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Summary:

The UK telecoms regulator Ofcom has announced an industry pilot of the long-range broadband and M2M technology later this year, in order to make sure everything works properly ahead of a likely national deployment next year.

The UK is about to get a serious pilot of white space radio. Yes, there’s already been an industry-led pilot in Cambridge, but that was really about the technology itself – the pilot coming up this autumn is being led by the telecoms regulator Ofcom, and the idea here is to test out the processes around using white spaces across the country.

In other words, the UK is now gearing up for a proper rollout next year (if everything goes well in the trial), with potential uses including rural broadband and the internet of things. Here’s what Ofcom chief executive Ed Richards said in a statement on Friday:

“Ofcom is preparing for a future where consumers’ demand for data services will experience huge growth. This will be fuelled by smartphones, tablets and other new wireless applications.

“White space technology is one creative way that this demand can be met. We are aiming to facilitate this important innovation by working closely with industry.”

The term “white spaces” refers to the gaps between heavily-used radio frequency bands. These are buffer zones that were deliberately left empty in order to stop the services using these various bands – generally TV broadcast services — from interfering with one another.

However, a few years ago people started playing around with the idea of using white spaces for digital communications. They tend to be low-frequency, which makes them ideal for sending data over long distances, and their exploitation now seems quite viable, depending on which bands are already in use in a particular geographical area.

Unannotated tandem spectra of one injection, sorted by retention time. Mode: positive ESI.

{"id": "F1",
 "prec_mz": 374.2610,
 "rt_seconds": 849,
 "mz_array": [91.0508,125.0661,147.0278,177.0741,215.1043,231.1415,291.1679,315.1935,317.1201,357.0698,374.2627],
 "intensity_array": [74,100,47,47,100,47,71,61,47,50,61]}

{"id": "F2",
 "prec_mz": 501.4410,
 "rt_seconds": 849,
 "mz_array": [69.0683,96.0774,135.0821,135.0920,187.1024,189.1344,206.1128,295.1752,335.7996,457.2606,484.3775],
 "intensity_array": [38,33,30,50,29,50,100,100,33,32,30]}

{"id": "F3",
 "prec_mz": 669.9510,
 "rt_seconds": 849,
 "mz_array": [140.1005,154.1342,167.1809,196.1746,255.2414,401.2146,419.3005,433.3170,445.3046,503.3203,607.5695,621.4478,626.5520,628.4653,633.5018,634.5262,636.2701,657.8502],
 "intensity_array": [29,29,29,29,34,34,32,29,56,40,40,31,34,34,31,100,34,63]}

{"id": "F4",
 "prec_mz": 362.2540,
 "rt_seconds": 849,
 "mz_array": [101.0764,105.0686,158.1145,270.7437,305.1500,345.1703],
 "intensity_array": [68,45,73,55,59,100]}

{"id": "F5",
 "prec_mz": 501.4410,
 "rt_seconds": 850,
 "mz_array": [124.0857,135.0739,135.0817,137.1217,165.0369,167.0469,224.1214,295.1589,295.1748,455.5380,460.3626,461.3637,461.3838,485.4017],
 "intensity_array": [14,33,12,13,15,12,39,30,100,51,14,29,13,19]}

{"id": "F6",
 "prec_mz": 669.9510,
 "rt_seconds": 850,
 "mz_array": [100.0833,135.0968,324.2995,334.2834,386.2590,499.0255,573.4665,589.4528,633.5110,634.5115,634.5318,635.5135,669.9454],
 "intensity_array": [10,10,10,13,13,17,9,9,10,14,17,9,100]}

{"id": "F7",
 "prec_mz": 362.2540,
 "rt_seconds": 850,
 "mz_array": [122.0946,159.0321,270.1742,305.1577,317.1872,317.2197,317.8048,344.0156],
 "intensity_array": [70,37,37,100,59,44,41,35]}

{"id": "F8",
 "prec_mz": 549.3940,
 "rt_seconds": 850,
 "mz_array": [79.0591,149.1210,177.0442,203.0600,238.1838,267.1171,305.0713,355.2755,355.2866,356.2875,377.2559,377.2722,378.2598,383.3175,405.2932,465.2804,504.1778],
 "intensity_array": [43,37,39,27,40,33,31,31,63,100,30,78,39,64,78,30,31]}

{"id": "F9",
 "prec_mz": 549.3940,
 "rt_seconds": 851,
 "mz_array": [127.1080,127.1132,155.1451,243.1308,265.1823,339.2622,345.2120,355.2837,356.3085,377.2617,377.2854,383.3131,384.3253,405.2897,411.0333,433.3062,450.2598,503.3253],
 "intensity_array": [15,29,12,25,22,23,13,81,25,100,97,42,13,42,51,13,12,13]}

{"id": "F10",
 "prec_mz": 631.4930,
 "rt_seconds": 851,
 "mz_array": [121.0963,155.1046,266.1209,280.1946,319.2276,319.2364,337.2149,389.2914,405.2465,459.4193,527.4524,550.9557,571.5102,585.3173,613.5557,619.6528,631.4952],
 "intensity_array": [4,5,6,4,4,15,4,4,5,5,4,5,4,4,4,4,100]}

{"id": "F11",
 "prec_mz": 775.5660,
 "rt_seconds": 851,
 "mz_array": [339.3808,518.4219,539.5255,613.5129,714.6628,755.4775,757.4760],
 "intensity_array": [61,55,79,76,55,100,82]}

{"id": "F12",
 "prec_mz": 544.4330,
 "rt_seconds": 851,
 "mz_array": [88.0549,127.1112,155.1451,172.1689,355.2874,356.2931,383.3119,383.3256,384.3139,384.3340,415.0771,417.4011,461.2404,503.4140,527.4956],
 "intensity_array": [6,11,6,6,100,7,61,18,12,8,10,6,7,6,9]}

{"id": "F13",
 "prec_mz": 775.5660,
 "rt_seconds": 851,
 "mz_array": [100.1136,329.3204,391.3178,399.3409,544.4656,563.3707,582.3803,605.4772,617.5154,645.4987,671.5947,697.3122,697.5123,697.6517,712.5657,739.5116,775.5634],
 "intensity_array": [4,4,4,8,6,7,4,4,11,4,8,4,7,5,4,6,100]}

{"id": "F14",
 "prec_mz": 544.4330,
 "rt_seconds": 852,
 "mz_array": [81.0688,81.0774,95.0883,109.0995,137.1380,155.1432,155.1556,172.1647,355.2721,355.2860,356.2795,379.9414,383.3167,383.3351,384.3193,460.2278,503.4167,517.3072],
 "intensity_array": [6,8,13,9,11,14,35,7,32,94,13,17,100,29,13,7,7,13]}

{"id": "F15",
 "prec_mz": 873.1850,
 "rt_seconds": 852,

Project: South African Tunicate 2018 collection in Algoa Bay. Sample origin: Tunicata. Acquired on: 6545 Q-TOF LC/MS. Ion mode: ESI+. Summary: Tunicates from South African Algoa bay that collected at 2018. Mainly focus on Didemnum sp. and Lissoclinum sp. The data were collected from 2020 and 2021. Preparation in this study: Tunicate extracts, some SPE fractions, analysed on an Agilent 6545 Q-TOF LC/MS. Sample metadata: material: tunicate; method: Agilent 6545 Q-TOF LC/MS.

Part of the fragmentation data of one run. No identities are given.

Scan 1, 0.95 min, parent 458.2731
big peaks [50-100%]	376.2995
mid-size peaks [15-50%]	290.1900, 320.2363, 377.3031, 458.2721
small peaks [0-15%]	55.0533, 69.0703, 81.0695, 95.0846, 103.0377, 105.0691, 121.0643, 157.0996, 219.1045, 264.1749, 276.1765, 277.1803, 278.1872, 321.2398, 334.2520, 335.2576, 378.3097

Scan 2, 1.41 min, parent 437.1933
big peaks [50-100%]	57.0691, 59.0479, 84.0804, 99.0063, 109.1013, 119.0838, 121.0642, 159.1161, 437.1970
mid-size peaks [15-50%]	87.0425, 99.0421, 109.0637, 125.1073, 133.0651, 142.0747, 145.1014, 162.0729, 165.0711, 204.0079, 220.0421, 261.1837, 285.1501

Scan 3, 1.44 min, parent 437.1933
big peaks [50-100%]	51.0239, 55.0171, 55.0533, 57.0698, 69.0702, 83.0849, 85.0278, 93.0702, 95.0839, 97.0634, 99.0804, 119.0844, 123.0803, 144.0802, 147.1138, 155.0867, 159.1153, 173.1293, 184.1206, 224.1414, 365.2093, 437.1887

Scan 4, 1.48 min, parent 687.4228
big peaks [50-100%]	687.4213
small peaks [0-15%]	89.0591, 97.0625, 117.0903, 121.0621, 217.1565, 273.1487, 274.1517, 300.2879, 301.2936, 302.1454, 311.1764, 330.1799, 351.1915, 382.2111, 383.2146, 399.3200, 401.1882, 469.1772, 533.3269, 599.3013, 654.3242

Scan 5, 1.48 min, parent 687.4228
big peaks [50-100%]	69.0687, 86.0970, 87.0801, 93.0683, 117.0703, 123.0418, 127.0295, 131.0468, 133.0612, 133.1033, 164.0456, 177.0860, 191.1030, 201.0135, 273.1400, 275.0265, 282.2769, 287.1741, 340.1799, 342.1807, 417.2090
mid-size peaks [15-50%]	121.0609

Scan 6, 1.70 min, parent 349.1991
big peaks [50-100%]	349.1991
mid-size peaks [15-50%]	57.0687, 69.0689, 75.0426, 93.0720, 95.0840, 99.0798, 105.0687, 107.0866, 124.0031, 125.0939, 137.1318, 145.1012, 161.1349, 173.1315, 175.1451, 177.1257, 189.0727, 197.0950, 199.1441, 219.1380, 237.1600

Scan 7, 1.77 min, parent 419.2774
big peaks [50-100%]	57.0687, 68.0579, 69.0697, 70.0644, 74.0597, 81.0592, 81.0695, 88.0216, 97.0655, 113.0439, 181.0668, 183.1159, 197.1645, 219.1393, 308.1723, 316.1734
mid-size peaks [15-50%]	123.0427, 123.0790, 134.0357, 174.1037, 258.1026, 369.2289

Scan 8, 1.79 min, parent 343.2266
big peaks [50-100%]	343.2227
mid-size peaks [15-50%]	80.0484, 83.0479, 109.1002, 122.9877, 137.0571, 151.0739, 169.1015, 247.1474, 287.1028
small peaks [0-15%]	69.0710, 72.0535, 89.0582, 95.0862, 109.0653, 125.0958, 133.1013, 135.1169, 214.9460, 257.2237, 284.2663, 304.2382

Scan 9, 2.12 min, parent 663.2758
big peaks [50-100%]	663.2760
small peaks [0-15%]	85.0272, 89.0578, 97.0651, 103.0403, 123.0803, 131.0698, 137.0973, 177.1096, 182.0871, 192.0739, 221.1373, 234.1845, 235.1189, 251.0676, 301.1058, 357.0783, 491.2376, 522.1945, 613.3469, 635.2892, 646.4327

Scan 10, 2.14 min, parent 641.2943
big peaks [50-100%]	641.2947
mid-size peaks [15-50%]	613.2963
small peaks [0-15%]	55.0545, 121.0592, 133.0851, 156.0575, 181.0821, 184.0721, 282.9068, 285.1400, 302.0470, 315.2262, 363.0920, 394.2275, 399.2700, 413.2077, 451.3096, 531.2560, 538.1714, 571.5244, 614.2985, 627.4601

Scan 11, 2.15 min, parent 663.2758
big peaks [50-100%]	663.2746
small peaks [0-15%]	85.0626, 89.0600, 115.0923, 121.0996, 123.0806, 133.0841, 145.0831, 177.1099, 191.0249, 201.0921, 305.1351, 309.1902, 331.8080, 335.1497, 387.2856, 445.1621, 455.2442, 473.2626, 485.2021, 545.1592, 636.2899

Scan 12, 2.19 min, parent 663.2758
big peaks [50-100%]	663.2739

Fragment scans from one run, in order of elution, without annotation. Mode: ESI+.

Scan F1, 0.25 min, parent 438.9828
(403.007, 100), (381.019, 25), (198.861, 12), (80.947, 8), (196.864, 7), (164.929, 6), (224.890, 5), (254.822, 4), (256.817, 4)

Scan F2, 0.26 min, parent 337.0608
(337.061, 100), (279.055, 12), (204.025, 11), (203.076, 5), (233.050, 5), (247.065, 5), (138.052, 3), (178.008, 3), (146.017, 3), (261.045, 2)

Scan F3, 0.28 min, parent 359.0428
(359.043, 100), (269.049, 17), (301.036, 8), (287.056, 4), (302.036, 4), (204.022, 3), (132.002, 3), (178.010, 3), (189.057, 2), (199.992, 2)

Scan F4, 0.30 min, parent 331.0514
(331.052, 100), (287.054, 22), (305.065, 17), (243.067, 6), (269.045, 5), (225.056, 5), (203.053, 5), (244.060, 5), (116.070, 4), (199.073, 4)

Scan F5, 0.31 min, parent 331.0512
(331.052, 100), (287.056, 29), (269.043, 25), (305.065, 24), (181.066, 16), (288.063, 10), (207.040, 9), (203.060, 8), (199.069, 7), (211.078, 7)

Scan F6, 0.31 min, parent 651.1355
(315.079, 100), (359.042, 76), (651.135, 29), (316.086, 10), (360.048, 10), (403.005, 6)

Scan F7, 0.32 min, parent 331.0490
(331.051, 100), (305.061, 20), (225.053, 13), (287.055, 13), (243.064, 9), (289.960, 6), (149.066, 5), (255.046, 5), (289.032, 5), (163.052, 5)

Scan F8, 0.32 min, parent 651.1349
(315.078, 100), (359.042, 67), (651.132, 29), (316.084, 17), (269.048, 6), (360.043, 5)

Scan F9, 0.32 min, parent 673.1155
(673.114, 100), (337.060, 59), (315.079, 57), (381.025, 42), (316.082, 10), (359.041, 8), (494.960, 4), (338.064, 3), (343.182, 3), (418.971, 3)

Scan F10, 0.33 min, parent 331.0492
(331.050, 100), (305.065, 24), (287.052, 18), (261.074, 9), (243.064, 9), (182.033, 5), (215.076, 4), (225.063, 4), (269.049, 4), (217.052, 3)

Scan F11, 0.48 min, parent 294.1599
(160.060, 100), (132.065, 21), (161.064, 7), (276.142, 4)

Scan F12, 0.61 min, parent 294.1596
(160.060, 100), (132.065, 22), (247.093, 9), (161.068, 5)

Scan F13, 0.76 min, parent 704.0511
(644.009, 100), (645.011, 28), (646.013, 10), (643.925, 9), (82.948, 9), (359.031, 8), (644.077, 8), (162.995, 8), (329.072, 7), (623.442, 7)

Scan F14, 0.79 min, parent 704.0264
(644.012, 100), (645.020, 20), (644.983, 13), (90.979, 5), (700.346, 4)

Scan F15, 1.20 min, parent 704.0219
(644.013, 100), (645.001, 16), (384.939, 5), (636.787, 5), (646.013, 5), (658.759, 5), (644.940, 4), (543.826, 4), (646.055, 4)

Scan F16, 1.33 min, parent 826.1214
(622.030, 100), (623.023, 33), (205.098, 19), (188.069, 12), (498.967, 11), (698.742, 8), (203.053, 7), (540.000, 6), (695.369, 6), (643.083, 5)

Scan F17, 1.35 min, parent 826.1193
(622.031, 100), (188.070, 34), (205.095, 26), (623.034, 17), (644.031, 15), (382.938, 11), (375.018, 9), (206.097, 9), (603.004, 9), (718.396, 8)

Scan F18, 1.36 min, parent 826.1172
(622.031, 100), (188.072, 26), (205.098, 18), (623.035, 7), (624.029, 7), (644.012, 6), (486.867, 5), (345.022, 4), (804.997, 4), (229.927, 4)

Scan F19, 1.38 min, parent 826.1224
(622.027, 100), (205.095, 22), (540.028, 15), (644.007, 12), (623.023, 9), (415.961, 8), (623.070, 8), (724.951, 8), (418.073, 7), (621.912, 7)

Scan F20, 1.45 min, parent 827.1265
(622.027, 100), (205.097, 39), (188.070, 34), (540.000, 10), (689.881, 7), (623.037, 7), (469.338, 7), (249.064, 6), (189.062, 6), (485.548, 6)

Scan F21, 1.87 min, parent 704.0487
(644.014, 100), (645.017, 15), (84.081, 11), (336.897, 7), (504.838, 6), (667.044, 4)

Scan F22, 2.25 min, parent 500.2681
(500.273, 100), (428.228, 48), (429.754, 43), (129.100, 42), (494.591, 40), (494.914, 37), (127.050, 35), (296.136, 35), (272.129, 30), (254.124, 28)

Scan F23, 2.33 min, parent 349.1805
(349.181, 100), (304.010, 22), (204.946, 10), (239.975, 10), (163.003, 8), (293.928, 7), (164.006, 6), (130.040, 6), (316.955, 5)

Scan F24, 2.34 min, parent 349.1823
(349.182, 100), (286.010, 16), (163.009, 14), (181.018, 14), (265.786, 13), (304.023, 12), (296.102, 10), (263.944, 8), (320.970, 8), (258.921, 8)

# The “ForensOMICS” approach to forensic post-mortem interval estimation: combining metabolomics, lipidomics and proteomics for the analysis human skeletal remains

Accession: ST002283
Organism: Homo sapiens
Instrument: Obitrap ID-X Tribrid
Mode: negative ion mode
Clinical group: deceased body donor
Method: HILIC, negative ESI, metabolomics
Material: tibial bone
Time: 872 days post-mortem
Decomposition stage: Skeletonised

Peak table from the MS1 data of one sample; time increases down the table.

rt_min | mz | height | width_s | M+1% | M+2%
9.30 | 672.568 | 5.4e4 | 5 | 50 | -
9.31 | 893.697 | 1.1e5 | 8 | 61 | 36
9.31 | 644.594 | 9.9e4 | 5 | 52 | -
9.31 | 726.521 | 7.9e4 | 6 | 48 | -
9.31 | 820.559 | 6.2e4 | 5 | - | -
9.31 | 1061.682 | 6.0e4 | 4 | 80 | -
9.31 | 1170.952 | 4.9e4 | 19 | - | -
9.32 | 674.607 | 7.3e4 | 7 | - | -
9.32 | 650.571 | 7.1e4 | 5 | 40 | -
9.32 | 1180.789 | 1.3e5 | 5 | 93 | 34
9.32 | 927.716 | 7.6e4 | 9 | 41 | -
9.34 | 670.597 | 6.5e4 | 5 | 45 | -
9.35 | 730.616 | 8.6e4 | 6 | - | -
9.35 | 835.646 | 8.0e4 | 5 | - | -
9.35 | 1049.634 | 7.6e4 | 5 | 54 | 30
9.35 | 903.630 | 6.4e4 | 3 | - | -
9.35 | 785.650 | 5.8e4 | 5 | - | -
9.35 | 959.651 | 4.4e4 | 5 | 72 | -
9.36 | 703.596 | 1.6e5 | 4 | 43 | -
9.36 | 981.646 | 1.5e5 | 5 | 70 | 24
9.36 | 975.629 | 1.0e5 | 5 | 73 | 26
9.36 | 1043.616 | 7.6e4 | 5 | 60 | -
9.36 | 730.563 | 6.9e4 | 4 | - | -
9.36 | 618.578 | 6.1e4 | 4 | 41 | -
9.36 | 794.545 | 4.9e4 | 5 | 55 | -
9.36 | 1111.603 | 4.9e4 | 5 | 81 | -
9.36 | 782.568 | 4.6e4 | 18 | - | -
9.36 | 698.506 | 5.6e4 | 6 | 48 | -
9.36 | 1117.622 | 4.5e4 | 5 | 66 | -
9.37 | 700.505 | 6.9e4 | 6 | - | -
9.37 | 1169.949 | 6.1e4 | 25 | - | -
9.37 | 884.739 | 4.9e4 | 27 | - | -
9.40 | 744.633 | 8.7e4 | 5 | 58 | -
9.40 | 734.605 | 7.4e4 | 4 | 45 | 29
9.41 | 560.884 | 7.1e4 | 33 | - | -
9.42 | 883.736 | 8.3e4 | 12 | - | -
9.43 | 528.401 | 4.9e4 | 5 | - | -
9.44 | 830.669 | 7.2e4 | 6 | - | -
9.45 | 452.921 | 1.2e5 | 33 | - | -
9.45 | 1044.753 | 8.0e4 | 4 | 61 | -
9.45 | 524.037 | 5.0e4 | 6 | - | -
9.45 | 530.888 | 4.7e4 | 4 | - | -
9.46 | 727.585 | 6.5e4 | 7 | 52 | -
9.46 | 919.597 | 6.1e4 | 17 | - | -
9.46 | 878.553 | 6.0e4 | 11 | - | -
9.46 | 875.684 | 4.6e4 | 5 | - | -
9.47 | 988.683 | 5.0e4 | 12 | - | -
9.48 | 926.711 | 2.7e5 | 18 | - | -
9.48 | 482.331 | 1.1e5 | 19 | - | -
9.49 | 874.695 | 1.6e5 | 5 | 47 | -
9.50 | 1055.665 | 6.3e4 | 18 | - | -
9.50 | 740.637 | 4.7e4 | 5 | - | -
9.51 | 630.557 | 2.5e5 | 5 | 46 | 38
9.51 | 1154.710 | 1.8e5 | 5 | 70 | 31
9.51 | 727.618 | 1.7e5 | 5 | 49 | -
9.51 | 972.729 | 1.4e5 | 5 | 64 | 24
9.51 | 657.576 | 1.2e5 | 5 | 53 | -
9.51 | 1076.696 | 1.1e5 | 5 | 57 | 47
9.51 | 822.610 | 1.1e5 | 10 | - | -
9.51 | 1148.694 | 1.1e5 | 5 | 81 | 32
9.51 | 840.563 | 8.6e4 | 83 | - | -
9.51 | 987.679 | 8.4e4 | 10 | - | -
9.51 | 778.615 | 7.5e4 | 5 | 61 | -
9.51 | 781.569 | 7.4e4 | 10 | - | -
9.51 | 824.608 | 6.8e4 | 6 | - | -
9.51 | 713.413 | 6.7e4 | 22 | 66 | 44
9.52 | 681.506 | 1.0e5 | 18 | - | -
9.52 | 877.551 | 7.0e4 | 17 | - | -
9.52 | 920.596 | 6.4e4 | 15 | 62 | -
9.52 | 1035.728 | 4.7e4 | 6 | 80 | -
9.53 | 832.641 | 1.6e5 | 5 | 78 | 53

This is why databases of frequencies and coverage are absolutely crucial to white space usage – unlike with Wi-Fi, which can be used anywhere without a license, Ofcom wants to make sure that devices using white space frequencies only do so when they can avoid interfering with surrounding bands. The devices, which will generally use cognitive radio technology in order to hop between frequencies as needed, will therefore need to get clearance from an Ofcom-approved database before they can start transmitting.

Those of you who have been following white space technology will know that Google is compiling its own database of frequency usage, and this is the sort of database that Ofcom might theoretically approve for official use in the UK.

Google’s database is currently being tested in the U.S. by the FCC, the American counterpart to Ofcom, and is also being deployed in a white space trial in Cape Town, South Africa. Meanwhile, Microsoft has already conducted tests in the UK (the Cambridge pilot) and Singapore, and is now active in Kenya. Other, similar initiatives are underway in Finland, Ireland and France.

  1. Reblogged this on Web3DLaw and commented:
    The UK telecoms regulator Ofcom has announced an industry pilot of the long-range broadband and M2M technology later this year, in order to make sure everything works properly ahead of a likely national deployment next year.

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  2. Is white space spectrum “licensed” in UK? I thought it’s supposed to remain unlicensed.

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  3. William Branham Wednesday, May 15, 2013

    “The UK is about to get a serious pilot of white space radio. Yes, there’s already been an industry-led pilot in Cambridge, but that was really about the technology itself – the pilot coming up this autumn is being led by the telecoms regulator Ofcom, and the idea here is to test out the processes around using white spaces across the country.”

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  4. maybe i would get a internet connection faster than 0.12 Mb i wish it was faster i thought the role out of white space BB was supposed to be started this year. hope it will be cheaper than what i pay for 3G connection with 3 mobile such a rip off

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  5. You know what bugs me? There was no need for a database for the list of approved frequencies.

    They could easily have made the technology frequency sensing, checking a frequency is clear before it starts broadcasting – would have saved millions, but as its not in the interest of some people to make life easy, it was never put on the table as an option!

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